SpaceX awarded $82.7 million USAF GPS III launch contract
This past week, the U.S. Air Force (USAF) announced that Space Exploration Technologies Corporation (SpaceX) has been awarded the launch services contract for the GPS-III-2 satellite – scheduled for launch in May of 2018.
SpaceX’s winning bid of $82.7 million was slightly more than its unsolicited, rejected, pre-USAF certification, 2012 bid of $79.9 million for a similar launch. However, the bid was approximately 40 percent less than what the U.S. government had previously estimated.
The GPS-III-2 contract is the first competitively-sourced USAF launch services contract awarded in more than a decade. It’s also SpaceX’s first contract under the USAF’s Evolved Expendable Launch Vehicle (EELV) program.
The award to SpaceX came as no surprise as the previous sole source for EELV launches, United Launch Alliance (ULA), a Boeing and Lockheed Martin joint venture, failed to bid on the GPS-III-2 launch contract, citing accounting and engine (RD-180) supply issues.
“This GPS III Launch Services contract award achieves a balance between mission success, meeting operational needs, lowering launch costs, and reintroducing competition for National Security Space missions,” said Lt. Gen. Samuel Greaves, commander of USAF Space and Missile Systems (SMC).
Also of interest is a report that there were actually two bids on the GPS-III-2 launch contract. It was previously believed that, absent a ULA bid, SpaceX was the sole bidder.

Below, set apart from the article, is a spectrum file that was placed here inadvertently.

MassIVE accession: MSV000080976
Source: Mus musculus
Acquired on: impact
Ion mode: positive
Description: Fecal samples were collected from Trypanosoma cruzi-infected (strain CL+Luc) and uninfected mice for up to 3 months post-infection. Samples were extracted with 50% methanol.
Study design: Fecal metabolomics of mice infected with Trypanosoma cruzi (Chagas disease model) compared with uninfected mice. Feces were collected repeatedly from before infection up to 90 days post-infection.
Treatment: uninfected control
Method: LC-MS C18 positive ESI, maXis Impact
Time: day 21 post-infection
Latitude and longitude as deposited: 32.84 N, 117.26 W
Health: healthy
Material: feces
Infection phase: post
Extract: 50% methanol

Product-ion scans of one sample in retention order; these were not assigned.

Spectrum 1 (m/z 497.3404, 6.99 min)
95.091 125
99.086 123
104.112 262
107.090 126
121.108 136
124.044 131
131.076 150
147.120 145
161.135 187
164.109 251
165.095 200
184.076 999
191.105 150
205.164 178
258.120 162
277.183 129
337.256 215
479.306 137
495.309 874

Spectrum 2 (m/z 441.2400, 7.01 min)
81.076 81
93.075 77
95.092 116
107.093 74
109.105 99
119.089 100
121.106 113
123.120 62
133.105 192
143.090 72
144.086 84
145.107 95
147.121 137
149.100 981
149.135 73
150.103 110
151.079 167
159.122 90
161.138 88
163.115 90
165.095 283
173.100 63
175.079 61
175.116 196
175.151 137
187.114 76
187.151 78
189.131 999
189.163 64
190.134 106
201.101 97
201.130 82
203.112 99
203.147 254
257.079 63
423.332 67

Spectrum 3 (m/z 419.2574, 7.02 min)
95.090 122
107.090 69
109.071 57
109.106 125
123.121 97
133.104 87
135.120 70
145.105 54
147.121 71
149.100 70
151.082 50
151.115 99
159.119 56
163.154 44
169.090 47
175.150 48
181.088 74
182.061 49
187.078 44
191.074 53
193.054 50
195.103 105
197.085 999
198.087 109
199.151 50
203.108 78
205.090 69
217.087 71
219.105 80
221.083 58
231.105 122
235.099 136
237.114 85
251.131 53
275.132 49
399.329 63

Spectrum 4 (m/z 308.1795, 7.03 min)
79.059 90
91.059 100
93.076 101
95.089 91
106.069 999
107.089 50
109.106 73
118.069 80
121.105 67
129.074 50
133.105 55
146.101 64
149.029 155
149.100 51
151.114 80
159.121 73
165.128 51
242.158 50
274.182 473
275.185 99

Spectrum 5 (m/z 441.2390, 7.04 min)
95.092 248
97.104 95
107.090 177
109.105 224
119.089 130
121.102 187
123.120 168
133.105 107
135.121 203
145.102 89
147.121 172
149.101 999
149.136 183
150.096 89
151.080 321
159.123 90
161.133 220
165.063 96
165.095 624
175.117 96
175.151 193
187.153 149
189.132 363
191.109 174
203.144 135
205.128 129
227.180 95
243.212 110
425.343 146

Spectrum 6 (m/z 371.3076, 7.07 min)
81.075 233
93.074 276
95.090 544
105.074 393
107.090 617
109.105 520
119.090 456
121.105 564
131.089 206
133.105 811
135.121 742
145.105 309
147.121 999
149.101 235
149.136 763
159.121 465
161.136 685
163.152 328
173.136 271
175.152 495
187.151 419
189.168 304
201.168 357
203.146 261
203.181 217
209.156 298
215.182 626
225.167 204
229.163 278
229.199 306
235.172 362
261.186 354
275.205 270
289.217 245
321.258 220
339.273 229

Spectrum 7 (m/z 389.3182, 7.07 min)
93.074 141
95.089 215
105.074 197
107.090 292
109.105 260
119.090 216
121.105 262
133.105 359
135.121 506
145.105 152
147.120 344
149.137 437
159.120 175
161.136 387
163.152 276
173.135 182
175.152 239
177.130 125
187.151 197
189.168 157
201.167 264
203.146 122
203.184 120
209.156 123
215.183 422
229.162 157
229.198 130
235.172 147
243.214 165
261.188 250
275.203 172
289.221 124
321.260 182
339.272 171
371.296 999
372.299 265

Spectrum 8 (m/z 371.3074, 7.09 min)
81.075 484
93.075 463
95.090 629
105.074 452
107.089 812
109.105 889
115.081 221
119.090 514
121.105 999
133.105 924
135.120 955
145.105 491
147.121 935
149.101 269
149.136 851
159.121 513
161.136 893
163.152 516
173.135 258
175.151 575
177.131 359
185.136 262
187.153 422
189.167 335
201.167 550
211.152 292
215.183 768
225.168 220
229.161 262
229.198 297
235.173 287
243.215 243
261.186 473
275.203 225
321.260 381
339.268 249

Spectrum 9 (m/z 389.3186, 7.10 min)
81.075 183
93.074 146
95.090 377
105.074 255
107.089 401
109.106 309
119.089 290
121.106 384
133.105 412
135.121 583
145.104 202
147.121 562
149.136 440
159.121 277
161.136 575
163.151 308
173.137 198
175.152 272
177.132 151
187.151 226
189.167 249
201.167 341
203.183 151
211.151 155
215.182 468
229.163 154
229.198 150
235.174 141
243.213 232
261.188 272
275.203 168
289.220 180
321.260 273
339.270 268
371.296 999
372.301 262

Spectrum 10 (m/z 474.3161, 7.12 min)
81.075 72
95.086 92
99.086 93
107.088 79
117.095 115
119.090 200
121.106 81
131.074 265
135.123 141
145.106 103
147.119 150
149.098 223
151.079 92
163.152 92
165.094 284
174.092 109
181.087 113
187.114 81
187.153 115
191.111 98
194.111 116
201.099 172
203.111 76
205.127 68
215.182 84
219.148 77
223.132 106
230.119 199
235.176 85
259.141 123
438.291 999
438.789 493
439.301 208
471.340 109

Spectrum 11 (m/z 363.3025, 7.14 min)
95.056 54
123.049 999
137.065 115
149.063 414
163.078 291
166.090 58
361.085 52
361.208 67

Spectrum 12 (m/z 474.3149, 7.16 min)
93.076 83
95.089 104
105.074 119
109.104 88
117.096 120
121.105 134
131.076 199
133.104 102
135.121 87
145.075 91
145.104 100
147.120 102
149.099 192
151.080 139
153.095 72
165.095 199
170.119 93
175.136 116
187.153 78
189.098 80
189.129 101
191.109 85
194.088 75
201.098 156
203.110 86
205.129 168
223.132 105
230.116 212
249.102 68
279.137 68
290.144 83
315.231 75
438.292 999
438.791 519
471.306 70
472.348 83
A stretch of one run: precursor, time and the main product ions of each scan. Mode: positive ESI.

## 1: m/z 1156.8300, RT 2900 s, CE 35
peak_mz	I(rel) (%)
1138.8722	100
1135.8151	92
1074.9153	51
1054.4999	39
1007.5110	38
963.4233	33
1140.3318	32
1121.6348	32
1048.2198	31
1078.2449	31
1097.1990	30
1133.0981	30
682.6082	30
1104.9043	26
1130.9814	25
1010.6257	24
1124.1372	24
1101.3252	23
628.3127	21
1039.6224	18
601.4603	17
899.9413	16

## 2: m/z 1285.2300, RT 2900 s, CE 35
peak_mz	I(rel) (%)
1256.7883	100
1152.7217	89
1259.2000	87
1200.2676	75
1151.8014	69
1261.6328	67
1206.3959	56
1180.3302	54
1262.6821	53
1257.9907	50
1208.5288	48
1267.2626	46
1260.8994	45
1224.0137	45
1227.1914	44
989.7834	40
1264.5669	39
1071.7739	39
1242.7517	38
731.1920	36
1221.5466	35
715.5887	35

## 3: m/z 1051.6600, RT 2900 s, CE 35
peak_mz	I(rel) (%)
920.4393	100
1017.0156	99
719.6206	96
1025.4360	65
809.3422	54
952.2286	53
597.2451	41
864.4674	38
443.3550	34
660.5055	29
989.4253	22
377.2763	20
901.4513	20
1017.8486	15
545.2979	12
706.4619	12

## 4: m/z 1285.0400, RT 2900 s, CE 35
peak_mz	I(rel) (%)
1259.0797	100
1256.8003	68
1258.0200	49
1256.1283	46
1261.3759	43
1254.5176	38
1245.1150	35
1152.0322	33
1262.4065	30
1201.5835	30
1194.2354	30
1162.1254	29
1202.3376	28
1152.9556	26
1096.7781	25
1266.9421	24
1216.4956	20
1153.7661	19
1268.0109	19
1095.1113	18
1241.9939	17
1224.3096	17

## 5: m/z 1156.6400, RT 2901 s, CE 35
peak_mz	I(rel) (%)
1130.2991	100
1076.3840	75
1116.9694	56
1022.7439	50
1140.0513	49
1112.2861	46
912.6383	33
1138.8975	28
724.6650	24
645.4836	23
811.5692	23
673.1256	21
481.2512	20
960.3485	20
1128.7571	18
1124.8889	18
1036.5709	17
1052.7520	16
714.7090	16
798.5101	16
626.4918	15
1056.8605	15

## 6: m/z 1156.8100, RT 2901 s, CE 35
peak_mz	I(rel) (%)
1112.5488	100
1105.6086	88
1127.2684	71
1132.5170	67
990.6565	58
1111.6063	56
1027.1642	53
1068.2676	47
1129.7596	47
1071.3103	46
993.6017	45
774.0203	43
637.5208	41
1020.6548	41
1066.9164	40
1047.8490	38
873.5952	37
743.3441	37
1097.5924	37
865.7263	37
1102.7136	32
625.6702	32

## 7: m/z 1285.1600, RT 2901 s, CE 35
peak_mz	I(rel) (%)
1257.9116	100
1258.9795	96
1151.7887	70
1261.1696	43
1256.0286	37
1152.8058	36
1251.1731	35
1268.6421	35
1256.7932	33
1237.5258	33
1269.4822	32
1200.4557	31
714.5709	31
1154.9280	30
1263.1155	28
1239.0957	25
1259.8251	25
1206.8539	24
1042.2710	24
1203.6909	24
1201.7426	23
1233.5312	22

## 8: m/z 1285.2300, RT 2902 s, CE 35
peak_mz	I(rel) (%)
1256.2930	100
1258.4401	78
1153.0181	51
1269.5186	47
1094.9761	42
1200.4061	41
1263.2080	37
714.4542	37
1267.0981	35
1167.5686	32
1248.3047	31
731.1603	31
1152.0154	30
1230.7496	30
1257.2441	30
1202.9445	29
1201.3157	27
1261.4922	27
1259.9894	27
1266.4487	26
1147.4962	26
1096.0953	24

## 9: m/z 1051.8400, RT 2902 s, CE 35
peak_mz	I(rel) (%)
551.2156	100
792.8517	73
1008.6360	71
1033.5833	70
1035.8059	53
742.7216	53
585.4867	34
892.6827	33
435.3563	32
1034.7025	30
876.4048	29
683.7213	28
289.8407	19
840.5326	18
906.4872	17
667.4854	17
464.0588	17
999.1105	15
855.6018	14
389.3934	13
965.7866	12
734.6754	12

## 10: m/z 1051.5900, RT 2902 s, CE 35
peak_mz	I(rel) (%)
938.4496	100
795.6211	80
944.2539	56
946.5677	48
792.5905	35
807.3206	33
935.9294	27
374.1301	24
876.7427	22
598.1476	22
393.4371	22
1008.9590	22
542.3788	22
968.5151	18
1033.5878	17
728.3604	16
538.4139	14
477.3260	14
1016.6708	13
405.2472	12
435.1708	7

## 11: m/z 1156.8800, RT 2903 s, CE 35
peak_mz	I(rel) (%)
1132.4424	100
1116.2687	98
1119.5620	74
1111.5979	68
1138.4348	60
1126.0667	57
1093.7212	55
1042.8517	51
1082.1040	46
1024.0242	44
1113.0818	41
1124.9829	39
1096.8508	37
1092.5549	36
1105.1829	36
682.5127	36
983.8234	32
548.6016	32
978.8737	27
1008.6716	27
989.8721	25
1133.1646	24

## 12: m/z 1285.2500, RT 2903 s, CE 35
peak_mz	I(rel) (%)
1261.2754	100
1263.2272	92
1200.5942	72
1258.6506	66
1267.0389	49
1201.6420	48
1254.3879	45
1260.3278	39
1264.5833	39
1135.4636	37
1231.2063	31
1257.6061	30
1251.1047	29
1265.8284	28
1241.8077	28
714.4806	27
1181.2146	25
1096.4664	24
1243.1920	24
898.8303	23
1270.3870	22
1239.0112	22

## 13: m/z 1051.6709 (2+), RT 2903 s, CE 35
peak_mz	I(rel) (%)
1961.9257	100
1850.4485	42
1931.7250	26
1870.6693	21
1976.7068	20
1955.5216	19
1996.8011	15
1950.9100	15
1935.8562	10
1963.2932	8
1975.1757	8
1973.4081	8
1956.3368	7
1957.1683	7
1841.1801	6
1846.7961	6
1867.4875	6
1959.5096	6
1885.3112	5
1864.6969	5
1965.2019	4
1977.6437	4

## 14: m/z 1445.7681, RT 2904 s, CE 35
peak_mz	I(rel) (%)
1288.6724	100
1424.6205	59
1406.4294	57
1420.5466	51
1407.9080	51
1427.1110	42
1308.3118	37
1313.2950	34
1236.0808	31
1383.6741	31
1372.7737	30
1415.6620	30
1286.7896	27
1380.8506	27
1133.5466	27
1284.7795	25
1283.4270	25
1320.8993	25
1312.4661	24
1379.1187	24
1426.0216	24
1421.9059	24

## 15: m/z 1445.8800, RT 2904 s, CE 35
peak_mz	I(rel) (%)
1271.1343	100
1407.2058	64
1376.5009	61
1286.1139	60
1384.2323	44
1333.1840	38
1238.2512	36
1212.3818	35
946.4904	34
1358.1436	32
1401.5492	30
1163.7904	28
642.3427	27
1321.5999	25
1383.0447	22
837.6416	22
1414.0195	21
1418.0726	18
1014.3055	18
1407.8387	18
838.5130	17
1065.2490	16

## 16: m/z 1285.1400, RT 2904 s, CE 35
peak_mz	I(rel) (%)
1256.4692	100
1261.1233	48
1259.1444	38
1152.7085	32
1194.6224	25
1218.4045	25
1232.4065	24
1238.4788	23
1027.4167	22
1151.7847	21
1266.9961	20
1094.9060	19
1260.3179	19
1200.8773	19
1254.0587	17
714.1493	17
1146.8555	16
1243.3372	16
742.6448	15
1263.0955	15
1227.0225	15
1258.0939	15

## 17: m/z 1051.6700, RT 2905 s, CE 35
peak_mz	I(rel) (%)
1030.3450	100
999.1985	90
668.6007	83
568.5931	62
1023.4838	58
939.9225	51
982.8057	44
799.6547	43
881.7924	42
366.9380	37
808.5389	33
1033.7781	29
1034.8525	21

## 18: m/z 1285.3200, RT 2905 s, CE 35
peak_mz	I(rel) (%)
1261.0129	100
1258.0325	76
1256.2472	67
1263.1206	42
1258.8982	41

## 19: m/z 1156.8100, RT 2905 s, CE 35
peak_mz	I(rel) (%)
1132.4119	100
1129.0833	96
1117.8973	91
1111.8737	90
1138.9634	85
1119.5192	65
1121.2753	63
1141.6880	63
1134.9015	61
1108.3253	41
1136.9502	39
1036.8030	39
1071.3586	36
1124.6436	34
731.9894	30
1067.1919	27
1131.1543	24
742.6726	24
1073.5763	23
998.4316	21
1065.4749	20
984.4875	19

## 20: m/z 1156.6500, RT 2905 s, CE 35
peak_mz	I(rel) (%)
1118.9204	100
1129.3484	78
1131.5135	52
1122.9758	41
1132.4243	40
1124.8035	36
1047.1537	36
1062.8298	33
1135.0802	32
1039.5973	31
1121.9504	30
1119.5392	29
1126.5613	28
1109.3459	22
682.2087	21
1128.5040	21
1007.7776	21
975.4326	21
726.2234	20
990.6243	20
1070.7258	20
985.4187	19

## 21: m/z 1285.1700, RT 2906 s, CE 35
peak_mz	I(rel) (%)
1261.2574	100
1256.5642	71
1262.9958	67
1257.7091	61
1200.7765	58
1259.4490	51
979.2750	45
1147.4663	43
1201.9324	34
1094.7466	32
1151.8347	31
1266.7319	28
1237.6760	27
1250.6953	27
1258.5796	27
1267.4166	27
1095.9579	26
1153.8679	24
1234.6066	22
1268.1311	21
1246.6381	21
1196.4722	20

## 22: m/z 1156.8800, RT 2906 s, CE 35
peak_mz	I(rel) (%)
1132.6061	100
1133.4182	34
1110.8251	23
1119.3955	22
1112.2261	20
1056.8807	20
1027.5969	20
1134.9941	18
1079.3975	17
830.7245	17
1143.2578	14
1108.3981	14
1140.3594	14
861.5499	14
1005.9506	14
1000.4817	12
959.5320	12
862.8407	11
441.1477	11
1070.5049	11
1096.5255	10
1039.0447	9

The identity of the second bidder has not been revealed. However, speculation has been that SpaceX also placed the second bid – possibly a proposal for a launch on a reused / refurbished Falcon first stage.
GPS III-2 is being manufactured by Lockheed Martin Space Systems and will be the second in a constellation of up to twelve enhanced GPS satellites.
According to the USAF, “GPS III is the next generation of GPS satellites that will introduce new capabilities to meet the higher demands of both military and civilian users. The satellite is expected to provide improved anti-jamming capabilities as well as improved accuracy for precision navigation and timing. It will incorporate the common L1C signal, which is compatible with the European Space Agency’s Galileo global navigation satellite system and compliment current services with the addition of new civil and military signals.”
Scott earned both a Bachelor's Degree in public administration, and a law degree, from Samford University in Birmingham, Alabama. He currently practices law in the Birmingham suburb of Homewood. Scott first remembers visiting Marshall Space Flight Center in 1978 to get an up-close look at the first orbiter, Enterprise, which had been transported to Huntsville for dynamic testing. More recently, in 2006, he participated in an effort at the United States Space and Rocket Center (USSRC) to restore the long-neglected Skylab 1-G Trainer. This led to a volunteer position, with the USSRC curator, where he worked for several years maintaining exhibits and archival material, including flown space hardware. Scott attended the STS - 110, 116 and 135 shuttle launches, along with Ares I-X, Atlas V MSL and Delta IV NROL-15 launches. More recently, he covered the Atlas V SBIRS GEO-2 and MAVEN launches, along with the Antares ORB-1, SpaceX CRS-3, and Orion EFT-1 launches.